If someone is known to have thyroid disease, we also want to then think about the structure of their thyroid overall. This typically means an ultrasound test.

Those are ones that are going to help determine if the gland:

  • Is currently enlarging
  • Has nodules present
  • Is dealing with a goiter
  • Has precancerous or other suspicious signs

After conducting an ultrasound test, per the findings, this is also something that is likely worth repeating. Think of it as an annual test, alongside a checkup, or more or less frequently depending on a doctor’s suggestions.

Depending on the findings, other steps may also be necessary. This could include a biopsy, further evaluation, or a repeat ultrasound at a shorter timeframe to get an idea of the trend of growth (if that is an issue).

Testing For Dose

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So, what if you are on thyroid treatment and your dose was recently adjusted? What do you do in that case? Well, to be honest, you can do pretty well on a TSH score.

The advantage of doing so is that it’s less tests to worry about and pay for, ultimately. If insurance covers it, that’s great, but even with coverage, too many tests can lead to a denial in coverage, which is obviously something we want to avoid.

And, the same logic applies if you are paying out of pocket for your own tests. If you can have one test and know what you need to know, then that is typically ideal.

If you do change a dose, though, and you don’t have your T3 and T4 present, you can still see the trend of whether there is more or less there.

Here, there are those that put a lot of thought into the proportions of T3 and T4, and that is coming up if someone is taking separate T3 and T4.

In some cases, you may want to know how they are working individually, but you ultimately cannot see what they are doing until they reach an extreme.

Key Insight: In these cases, I often don’t think too much about micromanaging the T3 and the T4. Getting the TSH into an optimal range, or trending in that direction, is what we need to know.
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What About Other Tests?

Are there other tests that we should touch on before we wrap things up for today? I mentioned the most critical tests above, but I also want to briefly check in on the tests that we don’t really need to worry about. Here we go:

Reverse T3

I don’t test it in my work, and I discourage people from doing so. If it is high, we don’t know whether or not it is significant. In fact, many healthy people have a high reverse T3, and it is of no consequence to them.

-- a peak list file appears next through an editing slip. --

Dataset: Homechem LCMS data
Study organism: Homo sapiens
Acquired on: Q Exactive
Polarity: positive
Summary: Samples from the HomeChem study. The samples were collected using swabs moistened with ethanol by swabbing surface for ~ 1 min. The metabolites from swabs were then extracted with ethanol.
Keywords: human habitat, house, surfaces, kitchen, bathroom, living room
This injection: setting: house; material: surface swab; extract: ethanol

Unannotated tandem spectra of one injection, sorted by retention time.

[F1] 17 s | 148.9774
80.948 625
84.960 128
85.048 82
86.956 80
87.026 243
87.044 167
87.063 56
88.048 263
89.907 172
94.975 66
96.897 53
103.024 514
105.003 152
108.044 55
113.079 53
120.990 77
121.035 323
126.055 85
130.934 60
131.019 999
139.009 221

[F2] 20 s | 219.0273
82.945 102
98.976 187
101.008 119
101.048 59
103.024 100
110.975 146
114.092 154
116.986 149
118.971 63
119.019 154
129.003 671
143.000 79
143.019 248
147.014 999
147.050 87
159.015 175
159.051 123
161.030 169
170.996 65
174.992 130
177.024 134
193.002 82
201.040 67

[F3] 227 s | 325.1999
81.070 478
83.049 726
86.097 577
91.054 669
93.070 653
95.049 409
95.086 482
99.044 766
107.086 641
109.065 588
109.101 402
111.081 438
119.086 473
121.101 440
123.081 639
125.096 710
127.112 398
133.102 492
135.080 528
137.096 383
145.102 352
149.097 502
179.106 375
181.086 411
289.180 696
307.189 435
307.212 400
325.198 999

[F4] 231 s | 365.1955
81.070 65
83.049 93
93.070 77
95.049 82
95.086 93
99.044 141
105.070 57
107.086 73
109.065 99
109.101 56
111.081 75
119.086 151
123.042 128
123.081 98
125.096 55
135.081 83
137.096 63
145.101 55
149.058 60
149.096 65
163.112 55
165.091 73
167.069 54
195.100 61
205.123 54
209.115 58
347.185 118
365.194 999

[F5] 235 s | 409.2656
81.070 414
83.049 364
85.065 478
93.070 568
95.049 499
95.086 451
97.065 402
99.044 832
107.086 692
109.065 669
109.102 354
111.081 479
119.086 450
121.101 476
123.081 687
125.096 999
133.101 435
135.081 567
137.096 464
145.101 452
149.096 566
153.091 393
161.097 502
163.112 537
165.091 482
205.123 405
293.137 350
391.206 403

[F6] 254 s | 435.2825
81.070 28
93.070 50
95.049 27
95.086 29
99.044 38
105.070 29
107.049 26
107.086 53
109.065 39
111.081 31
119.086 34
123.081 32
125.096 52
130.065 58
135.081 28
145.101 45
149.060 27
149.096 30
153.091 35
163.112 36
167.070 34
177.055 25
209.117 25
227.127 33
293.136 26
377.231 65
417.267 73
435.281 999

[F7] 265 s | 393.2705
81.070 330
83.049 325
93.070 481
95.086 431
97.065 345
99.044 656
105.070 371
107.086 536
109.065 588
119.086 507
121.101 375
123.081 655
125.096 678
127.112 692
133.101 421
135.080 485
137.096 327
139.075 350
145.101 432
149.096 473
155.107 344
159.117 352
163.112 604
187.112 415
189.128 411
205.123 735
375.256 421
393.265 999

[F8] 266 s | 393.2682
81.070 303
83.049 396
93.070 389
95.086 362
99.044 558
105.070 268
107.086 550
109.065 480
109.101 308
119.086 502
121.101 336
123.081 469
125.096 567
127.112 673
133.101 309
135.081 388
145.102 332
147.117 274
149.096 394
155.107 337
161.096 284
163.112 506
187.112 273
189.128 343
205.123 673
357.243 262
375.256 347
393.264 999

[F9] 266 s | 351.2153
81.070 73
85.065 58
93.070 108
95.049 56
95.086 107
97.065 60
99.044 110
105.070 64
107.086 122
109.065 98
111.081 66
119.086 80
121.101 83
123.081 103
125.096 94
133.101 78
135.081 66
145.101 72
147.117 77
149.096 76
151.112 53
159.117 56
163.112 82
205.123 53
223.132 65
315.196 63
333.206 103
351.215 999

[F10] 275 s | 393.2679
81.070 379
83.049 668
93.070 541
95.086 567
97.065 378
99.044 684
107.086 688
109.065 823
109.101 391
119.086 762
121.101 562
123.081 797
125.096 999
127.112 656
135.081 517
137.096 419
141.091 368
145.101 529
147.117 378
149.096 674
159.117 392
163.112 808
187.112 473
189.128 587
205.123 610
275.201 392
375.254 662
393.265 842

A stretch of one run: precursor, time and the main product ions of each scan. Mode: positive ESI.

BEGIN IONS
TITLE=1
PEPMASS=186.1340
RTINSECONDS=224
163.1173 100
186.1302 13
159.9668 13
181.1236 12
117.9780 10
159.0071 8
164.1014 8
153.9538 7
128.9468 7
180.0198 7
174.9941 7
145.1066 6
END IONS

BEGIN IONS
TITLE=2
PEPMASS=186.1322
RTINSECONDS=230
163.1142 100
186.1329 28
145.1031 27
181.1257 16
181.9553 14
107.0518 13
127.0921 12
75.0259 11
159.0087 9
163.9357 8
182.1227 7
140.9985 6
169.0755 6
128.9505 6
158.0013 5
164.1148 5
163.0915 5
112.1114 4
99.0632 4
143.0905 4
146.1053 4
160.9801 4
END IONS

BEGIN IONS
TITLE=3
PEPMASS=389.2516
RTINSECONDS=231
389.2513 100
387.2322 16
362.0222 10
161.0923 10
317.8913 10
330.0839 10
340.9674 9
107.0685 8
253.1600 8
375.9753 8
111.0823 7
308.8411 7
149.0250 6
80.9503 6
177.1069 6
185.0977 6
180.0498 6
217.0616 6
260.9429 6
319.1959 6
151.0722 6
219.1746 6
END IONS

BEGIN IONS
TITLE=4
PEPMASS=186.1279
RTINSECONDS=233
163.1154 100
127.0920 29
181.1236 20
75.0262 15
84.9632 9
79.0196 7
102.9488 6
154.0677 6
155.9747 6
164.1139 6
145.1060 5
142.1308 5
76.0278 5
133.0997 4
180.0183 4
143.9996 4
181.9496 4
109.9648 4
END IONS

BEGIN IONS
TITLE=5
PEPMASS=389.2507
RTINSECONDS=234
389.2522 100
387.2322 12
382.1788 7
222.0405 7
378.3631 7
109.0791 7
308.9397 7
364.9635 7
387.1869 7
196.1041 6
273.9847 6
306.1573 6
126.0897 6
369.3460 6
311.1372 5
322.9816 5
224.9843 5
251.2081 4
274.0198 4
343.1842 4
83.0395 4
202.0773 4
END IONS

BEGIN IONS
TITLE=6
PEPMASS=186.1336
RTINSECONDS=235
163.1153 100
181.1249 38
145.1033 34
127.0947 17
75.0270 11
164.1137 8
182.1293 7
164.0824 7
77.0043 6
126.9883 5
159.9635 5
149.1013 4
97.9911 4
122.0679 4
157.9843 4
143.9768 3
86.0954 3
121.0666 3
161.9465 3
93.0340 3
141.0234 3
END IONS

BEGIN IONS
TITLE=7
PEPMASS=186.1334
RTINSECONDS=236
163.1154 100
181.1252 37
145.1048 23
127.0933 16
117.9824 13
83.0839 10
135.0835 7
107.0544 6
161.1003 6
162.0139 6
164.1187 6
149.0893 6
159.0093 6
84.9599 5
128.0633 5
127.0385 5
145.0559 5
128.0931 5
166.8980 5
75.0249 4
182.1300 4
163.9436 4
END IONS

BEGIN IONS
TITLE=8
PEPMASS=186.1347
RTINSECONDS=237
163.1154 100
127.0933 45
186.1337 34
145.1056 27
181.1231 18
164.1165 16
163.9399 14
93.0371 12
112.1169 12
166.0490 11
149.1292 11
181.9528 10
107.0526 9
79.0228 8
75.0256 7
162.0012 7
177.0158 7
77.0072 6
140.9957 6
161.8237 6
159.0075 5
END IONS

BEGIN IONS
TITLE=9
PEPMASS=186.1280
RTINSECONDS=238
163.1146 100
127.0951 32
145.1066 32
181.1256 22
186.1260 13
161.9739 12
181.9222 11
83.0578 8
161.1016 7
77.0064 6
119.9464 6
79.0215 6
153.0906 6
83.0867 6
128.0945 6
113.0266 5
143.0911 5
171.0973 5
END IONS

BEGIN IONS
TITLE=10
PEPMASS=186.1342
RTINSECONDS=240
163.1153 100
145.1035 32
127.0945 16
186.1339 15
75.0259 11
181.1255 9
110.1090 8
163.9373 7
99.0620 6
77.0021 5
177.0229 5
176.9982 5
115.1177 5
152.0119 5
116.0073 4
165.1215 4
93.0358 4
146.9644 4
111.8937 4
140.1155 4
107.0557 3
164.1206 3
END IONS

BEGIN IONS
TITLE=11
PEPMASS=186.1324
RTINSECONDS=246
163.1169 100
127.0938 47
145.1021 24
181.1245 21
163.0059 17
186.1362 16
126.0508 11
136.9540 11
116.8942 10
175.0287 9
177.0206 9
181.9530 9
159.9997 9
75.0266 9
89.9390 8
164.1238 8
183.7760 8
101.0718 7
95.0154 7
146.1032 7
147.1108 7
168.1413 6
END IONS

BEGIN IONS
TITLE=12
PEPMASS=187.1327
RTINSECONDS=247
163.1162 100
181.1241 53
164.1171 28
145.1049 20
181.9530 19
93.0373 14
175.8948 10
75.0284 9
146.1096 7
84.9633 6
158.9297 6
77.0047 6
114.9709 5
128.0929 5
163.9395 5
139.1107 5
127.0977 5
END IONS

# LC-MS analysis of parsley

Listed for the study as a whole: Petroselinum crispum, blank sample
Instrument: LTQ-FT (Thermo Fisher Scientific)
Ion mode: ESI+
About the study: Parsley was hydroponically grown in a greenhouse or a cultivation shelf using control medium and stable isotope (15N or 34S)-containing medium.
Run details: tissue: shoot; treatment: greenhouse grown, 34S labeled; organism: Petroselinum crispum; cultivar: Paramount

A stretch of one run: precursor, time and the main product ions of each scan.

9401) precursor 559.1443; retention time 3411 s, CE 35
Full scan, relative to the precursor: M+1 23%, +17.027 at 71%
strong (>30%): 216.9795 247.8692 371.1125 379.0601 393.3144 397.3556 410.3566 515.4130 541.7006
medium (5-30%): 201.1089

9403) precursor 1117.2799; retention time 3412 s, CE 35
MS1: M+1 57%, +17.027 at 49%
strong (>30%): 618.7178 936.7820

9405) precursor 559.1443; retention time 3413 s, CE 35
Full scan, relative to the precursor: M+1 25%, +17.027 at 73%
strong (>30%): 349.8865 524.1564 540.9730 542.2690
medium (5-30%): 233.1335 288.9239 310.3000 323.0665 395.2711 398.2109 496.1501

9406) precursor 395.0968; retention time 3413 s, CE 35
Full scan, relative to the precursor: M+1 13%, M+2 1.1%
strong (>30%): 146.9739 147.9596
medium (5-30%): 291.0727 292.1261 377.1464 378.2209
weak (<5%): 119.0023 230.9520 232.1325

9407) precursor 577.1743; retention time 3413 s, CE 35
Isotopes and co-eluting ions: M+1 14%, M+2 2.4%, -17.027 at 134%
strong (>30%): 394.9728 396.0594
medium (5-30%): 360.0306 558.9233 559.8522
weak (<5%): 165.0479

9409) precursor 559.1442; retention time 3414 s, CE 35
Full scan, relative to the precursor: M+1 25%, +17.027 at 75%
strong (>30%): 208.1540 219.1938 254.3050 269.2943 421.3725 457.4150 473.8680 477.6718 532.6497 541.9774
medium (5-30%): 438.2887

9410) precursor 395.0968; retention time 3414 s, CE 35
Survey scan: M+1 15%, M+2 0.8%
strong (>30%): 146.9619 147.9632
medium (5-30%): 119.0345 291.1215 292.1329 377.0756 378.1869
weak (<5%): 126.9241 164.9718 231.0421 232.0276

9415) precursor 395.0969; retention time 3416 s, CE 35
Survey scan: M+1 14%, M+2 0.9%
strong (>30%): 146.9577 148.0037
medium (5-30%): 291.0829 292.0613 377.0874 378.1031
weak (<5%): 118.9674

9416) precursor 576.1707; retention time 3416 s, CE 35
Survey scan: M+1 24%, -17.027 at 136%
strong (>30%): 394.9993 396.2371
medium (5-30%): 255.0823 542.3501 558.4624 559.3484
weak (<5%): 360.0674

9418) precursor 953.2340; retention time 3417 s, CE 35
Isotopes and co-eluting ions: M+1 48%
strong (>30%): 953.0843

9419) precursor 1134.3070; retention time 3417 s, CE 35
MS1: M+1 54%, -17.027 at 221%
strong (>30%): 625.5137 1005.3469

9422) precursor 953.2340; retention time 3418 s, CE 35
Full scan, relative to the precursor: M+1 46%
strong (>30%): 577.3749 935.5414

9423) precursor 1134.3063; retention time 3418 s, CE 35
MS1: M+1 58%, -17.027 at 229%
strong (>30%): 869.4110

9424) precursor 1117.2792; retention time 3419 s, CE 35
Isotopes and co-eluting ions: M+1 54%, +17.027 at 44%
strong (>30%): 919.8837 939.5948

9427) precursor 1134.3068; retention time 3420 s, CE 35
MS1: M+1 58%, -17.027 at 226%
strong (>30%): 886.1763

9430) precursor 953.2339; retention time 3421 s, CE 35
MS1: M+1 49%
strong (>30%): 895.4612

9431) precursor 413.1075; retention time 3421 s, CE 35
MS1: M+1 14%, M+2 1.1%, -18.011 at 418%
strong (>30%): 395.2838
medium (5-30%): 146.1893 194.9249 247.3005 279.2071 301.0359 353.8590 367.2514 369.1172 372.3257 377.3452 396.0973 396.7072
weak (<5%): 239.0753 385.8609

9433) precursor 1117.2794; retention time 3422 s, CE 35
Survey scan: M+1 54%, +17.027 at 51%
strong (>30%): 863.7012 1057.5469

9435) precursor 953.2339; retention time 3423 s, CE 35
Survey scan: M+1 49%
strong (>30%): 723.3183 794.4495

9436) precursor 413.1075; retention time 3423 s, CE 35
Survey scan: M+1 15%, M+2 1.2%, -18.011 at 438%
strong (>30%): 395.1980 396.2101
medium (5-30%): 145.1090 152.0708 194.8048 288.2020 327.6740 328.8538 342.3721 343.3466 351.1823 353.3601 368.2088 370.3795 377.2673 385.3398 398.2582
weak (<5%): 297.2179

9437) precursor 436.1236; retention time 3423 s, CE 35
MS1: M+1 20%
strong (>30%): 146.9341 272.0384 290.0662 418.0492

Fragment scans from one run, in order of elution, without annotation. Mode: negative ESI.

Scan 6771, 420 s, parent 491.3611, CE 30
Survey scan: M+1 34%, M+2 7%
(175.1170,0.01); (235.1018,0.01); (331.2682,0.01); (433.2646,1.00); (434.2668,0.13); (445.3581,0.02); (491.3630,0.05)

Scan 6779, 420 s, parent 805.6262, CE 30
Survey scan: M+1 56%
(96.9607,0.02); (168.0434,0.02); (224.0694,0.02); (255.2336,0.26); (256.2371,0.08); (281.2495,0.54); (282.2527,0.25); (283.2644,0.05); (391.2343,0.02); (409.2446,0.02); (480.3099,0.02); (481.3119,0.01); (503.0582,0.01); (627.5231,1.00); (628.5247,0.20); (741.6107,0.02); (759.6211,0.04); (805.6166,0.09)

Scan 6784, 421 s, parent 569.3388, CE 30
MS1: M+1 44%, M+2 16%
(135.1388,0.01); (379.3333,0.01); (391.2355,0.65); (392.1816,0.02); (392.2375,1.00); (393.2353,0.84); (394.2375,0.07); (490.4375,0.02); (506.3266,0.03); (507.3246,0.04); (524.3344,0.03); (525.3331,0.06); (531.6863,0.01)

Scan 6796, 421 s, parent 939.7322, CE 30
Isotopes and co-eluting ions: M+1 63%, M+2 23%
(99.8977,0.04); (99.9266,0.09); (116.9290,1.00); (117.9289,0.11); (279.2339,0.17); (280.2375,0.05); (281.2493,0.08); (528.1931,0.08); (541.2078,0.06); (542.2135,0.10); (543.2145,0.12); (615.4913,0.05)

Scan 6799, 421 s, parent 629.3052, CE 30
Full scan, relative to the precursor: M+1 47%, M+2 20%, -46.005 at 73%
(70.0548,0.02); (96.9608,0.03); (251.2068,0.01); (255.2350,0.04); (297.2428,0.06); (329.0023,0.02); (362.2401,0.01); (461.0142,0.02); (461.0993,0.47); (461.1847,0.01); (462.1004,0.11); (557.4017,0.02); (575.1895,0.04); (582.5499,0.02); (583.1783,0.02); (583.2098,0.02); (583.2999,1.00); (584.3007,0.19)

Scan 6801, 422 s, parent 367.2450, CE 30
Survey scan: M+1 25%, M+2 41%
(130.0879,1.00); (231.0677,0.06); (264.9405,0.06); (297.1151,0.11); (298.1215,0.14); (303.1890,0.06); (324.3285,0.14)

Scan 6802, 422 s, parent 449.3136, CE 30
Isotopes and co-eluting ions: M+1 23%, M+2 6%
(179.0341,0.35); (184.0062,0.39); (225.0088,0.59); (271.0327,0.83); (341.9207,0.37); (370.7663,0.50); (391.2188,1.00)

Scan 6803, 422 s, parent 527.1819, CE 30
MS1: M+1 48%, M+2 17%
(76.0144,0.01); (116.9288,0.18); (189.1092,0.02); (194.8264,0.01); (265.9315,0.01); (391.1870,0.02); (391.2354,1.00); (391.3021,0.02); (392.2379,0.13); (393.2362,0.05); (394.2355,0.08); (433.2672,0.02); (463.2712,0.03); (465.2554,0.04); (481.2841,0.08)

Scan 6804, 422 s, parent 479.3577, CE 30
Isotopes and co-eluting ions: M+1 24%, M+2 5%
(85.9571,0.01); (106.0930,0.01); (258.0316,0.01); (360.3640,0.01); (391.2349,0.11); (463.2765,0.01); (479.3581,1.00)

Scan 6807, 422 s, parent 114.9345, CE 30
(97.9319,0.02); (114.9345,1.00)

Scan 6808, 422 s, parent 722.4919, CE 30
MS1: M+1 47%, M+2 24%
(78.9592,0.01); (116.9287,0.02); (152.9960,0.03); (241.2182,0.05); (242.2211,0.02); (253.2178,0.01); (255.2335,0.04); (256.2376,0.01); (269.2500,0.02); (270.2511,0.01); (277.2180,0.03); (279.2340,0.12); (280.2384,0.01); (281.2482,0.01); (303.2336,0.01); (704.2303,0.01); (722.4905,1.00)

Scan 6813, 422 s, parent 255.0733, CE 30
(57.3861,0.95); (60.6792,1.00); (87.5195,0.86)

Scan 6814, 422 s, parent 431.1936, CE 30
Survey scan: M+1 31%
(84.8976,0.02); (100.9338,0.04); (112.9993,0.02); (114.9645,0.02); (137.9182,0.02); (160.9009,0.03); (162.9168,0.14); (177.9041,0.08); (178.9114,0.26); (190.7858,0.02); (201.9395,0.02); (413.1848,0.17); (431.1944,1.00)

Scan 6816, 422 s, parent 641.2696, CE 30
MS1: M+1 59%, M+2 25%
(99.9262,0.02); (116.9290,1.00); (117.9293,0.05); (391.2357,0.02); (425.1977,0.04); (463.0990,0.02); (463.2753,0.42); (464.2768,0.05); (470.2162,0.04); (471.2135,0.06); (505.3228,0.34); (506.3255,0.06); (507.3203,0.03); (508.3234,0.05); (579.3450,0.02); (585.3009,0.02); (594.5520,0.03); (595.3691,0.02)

When reverse T3 is high, like really high, it is almost always from someone taking far too much thyroid medication. And, we already know that to be the case because their TSH is low. So, their reverse T3 test is telling us nothing new.

Key Insight: Testing for reverse T3 is not going to tell us anything new, and it really isn’t worth micromanaging or worrying about. You can hold off on this test.
You can read my full guide to reverse T3 right here (Read More: My complete guide).

Total T4 & Total T3

Taking a total T4 test won’t teach us anything new, at least not when we have the tests mentioned above. Not only that, but it is also less precise.

Now, there may be a use case for total T3, but it is more in managing hyperthyroidism. So, it’s a bit more specific, and generally wouldn’t be needed if you were just starting out.

T3 Reverse Uptake

This relates to thyroid binding globulin. Now that we have access to measuring it, if needed, it doesn’t really help to measure this value.

T7/T4 Index

The same can be said here. Now that we have free T4 measurements, this data simply isn’t as relevant or is just the same as other data we already have.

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Testing Your Thyroid Can Start Today

I hope this article was instructive in helping you begin your journey of testing your thyroid. Whether you are testing because you are concerned about thyroid disease, simply want to check in, or because you have a change in dose, this should all help.

Ultimately, I would love for you to learn more about thyroid values and ensure they are optimal for your health. Please consider checking out my optimal thyroid values program today (Click Here: Participate in my optimal thyroid values program today).

P.S. Whenever you are ready, here is how I can help you now:

1. Schedule a complimentary consultation with one of my team of naturopathic doctors. This is a great starting point for assessing your unique health needs and treatment options.
2. Download and use my Favorite Recipes Cookbook Here
3. Check out my podcast Medical Myths, Legends, and Fairytales Here

Dr. Alan Glen Christianson (Dr. C) is a Naturopathic Endocrinologist and the author of The NY Times bestselling Adrenal Reset Diet, The Metabolism Reset Diet and The Thyroid Reset Diet.

Dr. C’s gift for figuring out what really works has helped hundreds of thousands of people reverse thyroid disease, lose weight, diabetes, and regain energy. Learn more about the surprising story that started his quest.